There's a new Congress coming to town next year, but it looks a lot like the group that'll go back to work next week. What does that mean for agriculture? That's a tough question, but American Farm Bureau Federation President Bob Stallman talked about the key issues his organization sees as those lame duck lawmakers return to Washington, D.C., next week.
Stallman acknowledged that he's been asked what he thinks about the outcome of the elections and his response is that after spending promotion money and a month of intense campaigning one thing is true: "The more things change the more they stay the same." Essentially the House and Senate have the same political make-up - with the Democrats picking up two seats in the Senate and as many as six in the House. The party balance has note changed.
But in this lame duck session, Stallman notes there are some significant issues beyond the farm bill that are of concern. "In the fiscal cliff discussion there are three tax issues that will be discussed in that negotiation that really impacts the farm and the outcome of those discussions may be more important than getting a farm bill."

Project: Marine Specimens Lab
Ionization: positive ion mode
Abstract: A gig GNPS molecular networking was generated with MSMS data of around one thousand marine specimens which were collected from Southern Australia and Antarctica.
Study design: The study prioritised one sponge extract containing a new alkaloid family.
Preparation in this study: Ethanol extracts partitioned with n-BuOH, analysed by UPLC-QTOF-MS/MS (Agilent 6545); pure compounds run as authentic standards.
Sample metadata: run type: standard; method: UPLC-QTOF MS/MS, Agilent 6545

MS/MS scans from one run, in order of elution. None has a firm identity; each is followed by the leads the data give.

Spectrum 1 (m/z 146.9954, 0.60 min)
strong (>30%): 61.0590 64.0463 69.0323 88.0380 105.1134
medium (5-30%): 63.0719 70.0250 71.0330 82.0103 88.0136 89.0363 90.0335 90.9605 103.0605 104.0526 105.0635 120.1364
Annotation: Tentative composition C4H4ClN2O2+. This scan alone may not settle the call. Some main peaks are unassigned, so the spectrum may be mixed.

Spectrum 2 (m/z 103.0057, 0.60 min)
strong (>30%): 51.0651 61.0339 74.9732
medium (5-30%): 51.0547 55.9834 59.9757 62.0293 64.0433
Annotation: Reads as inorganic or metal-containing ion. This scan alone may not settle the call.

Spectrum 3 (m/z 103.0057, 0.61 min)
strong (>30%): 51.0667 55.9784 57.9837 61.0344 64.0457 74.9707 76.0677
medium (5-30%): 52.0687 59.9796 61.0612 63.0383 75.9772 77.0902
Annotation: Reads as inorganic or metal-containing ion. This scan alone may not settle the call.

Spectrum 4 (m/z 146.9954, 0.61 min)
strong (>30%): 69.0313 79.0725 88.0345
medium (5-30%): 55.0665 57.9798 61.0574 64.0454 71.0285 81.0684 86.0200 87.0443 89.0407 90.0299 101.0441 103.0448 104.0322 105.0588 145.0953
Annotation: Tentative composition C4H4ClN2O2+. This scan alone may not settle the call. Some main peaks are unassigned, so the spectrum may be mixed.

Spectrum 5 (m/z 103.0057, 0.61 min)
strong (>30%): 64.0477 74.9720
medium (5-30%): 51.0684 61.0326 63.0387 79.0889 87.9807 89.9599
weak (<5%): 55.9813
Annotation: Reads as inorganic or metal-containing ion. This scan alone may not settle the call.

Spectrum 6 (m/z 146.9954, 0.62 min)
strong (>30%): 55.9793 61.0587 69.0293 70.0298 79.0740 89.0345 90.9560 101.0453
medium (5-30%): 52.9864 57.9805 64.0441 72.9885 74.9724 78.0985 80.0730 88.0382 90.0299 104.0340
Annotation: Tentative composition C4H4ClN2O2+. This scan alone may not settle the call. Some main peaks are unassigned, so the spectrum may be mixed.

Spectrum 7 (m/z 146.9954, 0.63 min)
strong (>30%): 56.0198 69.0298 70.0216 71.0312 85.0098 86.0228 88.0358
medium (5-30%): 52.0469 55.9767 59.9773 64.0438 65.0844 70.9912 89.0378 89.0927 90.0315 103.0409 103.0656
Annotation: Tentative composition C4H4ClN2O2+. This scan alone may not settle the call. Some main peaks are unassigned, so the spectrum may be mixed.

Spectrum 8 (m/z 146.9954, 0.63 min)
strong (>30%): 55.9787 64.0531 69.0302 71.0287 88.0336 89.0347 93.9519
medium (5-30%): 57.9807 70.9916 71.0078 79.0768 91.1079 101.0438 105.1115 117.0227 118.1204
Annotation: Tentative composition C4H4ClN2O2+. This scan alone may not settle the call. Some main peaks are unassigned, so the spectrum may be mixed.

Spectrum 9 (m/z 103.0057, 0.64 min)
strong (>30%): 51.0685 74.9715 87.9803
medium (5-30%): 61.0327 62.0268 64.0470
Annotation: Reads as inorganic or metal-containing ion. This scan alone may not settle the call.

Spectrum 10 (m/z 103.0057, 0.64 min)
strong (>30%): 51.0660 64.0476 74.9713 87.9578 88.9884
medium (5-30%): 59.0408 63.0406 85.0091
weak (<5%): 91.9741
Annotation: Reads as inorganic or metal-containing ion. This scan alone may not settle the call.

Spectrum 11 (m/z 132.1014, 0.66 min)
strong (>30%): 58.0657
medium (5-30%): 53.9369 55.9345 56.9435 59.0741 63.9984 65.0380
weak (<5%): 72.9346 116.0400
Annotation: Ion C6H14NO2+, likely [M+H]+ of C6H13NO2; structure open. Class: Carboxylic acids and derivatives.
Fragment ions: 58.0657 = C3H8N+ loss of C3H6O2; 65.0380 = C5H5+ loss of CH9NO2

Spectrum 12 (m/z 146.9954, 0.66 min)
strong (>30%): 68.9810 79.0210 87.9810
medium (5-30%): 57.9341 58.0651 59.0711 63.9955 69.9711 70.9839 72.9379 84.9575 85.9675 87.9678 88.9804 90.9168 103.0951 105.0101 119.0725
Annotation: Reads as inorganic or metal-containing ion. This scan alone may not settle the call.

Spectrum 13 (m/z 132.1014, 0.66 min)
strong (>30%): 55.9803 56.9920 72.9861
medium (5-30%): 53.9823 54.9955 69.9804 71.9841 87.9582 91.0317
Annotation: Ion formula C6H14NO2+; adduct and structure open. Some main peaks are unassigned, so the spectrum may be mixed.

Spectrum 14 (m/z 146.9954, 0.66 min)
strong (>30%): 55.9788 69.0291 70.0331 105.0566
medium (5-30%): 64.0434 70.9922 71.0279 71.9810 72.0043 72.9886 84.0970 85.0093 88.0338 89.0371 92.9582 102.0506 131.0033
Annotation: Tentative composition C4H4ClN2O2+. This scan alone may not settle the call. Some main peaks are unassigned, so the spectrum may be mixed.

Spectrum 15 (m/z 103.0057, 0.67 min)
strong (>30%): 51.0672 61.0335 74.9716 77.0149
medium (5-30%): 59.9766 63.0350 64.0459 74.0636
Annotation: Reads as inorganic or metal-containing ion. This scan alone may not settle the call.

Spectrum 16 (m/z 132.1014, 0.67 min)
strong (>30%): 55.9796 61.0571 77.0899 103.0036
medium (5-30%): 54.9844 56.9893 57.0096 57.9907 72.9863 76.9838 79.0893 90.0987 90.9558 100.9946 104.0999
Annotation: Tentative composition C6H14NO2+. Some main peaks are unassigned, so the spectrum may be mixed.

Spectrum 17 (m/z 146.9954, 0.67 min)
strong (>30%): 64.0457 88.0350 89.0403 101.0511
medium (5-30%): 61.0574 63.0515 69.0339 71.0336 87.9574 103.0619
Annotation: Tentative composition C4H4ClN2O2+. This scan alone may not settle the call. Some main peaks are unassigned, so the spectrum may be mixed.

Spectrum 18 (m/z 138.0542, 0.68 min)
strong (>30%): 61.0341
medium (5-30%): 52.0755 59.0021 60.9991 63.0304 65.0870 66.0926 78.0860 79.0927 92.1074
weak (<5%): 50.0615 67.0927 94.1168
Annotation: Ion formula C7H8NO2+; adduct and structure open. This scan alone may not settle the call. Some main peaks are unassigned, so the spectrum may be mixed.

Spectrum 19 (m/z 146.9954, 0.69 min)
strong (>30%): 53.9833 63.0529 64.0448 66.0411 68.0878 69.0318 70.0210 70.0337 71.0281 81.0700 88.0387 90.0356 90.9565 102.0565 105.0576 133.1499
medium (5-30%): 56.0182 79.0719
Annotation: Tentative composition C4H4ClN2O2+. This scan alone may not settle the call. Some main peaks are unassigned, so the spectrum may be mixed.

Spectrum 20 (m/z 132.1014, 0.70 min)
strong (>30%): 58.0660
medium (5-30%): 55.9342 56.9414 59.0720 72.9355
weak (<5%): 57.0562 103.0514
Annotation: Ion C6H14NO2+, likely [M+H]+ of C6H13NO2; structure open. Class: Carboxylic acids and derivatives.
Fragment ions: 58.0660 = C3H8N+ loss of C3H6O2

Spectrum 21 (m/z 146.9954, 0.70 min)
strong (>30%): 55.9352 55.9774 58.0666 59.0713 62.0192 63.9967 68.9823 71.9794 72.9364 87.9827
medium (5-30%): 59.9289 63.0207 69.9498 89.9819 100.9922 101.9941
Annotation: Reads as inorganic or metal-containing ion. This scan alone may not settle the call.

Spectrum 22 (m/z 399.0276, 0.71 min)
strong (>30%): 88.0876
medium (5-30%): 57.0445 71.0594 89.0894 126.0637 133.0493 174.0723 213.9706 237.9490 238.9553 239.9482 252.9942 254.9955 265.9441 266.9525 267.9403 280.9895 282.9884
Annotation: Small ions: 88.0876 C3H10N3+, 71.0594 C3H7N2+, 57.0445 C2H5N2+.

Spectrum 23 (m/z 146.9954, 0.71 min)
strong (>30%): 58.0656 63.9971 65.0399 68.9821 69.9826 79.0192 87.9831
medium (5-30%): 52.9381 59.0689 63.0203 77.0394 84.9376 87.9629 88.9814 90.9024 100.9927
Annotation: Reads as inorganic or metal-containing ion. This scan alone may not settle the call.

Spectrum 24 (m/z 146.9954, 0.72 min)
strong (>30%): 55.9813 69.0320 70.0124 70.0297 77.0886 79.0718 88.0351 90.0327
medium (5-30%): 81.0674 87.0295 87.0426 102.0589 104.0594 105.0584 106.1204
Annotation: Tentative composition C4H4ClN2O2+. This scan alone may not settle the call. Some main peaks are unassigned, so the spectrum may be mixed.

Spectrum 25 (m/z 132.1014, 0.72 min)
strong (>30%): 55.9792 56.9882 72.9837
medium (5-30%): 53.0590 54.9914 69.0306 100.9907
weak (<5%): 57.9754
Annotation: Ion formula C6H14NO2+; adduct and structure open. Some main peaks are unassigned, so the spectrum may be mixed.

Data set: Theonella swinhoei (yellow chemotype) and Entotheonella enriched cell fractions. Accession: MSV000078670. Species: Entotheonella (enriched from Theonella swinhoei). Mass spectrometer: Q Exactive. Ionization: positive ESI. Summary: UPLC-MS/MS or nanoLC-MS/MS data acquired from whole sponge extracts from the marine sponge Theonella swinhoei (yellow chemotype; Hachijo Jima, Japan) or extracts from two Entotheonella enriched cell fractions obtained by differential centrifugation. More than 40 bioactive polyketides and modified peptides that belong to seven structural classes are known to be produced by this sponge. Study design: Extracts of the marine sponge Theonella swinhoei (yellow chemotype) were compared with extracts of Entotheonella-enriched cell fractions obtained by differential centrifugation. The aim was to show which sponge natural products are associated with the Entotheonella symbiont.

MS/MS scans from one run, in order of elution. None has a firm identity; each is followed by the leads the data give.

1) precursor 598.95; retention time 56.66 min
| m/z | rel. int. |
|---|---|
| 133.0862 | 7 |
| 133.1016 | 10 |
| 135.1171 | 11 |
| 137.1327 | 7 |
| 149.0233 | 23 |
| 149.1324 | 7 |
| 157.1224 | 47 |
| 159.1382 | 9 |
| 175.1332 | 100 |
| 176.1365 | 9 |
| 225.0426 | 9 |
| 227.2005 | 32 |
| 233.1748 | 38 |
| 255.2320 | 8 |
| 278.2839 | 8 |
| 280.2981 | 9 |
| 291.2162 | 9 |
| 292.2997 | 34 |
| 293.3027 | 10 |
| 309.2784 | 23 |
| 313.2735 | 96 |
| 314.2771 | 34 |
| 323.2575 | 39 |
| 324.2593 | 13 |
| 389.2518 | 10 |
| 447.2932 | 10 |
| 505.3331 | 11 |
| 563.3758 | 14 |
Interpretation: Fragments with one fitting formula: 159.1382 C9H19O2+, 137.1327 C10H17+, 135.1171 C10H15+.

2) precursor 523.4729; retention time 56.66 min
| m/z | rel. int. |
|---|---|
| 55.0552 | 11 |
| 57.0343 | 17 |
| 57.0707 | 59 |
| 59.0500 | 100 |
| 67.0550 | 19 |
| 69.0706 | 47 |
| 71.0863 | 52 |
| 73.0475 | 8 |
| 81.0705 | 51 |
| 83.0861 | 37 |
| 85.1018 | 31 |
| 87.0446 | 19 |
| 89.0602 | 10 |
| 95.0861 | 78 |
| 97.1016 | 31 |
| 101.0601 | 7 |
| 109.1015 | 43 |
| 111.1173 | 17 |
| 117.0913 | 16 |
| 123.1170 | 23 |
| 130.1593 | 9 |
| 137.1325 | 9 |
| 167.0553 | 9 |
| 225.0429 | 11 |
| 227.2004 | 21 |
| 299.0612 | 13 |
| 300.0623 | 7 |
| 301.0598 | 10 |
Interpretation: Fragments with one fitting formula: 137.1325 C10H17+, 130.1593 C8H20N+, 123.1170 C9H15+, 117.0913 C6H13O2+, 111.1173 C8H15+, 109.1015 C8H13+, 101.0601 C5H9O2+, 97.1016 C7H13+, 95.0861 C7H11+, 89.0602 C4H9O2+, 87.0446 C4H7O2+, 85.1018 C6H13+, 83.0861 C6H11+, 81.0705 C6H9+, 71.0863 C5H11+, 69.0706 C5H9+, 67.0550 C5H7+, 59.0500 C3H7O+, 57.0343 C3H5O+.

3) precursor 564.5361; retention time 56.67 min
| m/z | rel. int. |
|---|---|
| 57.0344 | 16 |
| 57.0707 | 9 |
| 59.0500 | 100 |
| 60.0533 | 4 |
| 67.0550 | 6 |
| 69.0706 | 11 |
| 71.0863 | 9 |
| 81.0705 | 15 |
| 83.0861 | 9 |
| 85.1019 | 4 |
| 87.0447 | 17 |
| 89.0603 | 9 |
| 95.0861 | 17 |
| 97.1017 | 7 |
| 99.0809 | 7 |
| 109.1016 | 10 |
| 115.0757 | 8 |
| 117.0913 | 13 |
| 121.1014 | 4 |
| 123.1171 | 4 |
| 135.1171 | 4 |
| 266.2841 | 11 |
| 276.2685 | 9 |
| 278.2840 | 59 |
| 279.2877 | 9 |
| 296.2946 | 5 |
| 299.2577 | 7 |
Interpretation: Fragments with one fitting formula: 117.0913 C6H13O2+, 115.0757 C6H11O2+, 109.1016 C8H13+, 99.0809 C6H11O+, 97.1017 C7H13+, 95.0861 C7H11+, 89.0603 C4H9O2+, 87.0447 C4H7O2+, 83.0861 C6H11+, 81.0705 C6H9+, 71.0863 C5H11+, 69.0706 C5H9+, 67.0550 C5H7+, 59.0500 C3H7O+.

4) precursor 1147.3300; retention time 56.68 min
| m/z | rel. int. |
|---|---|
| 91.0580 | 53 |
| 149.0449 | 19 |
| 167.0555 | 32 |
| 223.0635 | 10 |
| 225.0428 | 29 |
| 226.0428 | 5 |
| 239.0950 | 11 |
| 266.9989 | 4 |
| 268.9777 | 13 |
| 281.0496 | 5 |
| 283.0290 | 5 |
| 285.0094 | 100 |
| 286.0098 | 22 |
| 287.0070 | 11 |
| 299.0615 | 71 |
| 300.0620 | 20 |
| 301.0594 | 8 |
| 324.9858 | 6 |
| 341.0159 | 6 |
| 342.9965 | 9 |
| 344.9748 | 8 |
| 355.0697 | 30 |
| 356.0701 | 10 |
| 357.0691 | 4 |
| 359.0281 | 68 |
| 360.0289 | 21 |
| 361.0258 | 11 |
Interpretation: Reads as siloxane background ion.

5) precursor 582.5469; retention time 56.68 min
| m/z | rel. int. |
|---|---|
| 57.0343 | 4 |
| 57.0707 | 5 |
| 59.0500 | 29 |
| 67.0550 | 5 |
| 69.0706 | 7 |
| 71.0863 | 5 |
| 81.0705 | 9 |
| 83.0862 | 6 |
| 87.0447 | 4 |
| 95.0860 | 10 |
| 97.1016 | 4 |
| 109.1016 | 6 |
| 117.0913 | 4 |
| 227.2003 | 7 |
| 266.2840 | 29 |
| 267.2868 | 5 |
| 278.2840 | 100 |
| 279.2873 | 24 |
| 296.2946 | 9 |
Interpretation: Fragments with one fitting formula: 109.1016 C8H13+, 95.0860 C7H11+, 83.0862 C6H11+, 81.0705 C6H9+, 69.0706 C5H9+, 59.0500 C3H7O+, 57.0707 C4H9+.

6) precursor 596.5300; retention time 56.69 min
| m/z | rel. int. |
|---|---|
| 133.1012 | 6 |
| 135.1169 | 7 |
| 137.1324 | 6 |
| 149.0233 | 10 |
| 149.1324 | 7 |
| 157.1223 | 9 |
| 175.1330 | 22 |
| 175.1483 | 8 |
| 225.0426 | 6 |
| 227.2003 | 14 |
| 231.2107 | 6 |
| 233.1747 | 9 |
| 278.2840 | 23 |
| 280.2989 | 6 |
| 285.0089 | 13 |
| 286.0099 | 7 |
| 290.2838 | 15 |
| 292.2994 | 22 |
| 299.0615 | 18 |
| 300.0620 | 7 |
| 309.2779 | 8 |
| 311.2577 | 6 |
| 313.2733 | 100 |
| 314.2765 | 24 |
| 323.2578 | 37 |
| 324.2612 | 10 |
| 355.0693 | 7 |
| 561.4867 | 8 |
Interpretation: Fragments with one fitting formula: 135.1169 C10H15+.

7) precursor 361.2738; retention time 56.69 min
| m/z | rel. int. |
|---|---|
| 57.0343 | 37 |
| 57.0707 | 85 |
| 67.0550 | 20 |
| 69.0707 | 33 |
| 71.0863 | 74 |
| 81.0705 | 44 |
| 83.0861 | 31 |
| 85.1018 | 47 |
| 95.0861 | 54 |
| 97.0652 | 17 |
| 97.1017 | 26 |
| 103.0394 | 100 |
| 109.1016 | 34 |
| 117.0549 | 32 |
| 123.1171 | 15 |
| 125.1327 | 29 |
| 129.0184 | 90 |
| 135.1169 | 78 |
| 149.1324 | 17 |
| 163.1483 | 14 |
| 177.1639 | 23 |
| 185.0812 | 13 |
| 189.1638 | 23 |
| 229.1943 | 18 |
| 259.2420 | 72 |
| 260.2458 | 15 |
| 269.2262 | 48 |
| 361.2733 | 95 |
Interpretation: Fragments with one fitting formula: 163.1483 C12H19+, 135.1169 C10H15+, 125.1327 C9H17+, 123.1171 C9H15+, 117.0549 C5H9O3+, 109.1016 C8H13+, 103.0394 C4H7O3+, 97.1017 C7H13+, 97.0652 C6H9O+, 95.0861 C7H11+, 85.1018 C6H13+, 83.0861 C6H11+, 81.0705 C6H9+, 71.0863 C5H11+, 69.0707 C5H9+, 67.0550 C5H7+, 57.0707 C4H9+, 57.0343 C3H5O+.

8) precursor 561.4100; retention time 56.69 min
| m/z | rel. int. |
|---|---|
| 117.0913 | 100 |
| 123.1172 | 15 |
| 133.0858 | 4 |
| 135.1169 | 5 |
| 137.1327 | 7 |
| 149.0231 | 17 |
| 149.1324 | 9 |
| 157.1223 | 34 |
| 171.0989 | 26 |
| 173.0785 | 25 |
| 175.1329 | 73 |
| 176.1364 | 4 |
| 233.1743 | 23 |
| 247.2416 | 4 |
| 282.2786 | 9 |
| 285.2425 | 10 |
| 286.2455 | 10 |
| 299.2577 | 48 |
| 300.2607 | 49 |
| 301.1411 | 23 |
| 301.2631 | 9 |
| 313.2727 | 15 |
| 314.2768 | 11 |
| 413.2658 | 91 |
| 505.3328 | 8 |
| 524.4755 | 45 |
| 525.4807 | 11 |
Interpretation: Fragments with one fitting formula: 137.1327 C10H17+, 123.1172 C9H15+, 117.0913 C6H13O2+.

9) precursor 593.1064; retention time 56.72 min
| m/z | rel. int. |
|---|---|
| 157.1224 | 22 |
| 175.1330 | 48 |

Here are those three key issues:
The Estate tax, which currently provide a $5 million exemption and a top tax rate of 35%, but it ends Jan. 1 and the exemption drops to $1 million with a top tax rate of 55%. "This will amount to the confiscating of a number of farms. It is projected that the new level of estate taxes, if put in place, would impact 10% of farms and ranches. It is pretty devastating," Stallman says.
Capital gains rates could go up. "Farming is a capital intensive business and if the rate goes up that could be detrimental agriculture," he notes.
Depreciation deductions go away. The Section 179 depreciation provision drops from $139,000 to $25,000 plus an adjustment for inflation in 2013. And the 50% bonus depreciation will also go away. "This accelerated depreciation provision has tempered the cost of upgrading in agriculture," he notes.
Add in that a newly created recession that could occur if Congress doesn't avoid that fiscal cliff, and he adds this is also not good for agriculture. "Prices farmers receive are influenced by the state of the economy and the demand for our products," he notes.
Moving on the farm bill
While the fiscal cliff is a hot-button issue, there's still a five-year farm bill out there awaiting passage. The Senate passed its version of the measure in June, and the House version has been languishing - after passage by the House Agriculture Committee - since August. Stallman notes that figuring out where Congress will go in the lame duck session would fill "binders with scenarios" his association wants to see a five-year bill reauthorized.
"We need to know the rules. We're making plans for the next crop year," he says. "Our preference is for a full five-year bill and a lot of the work has already been done."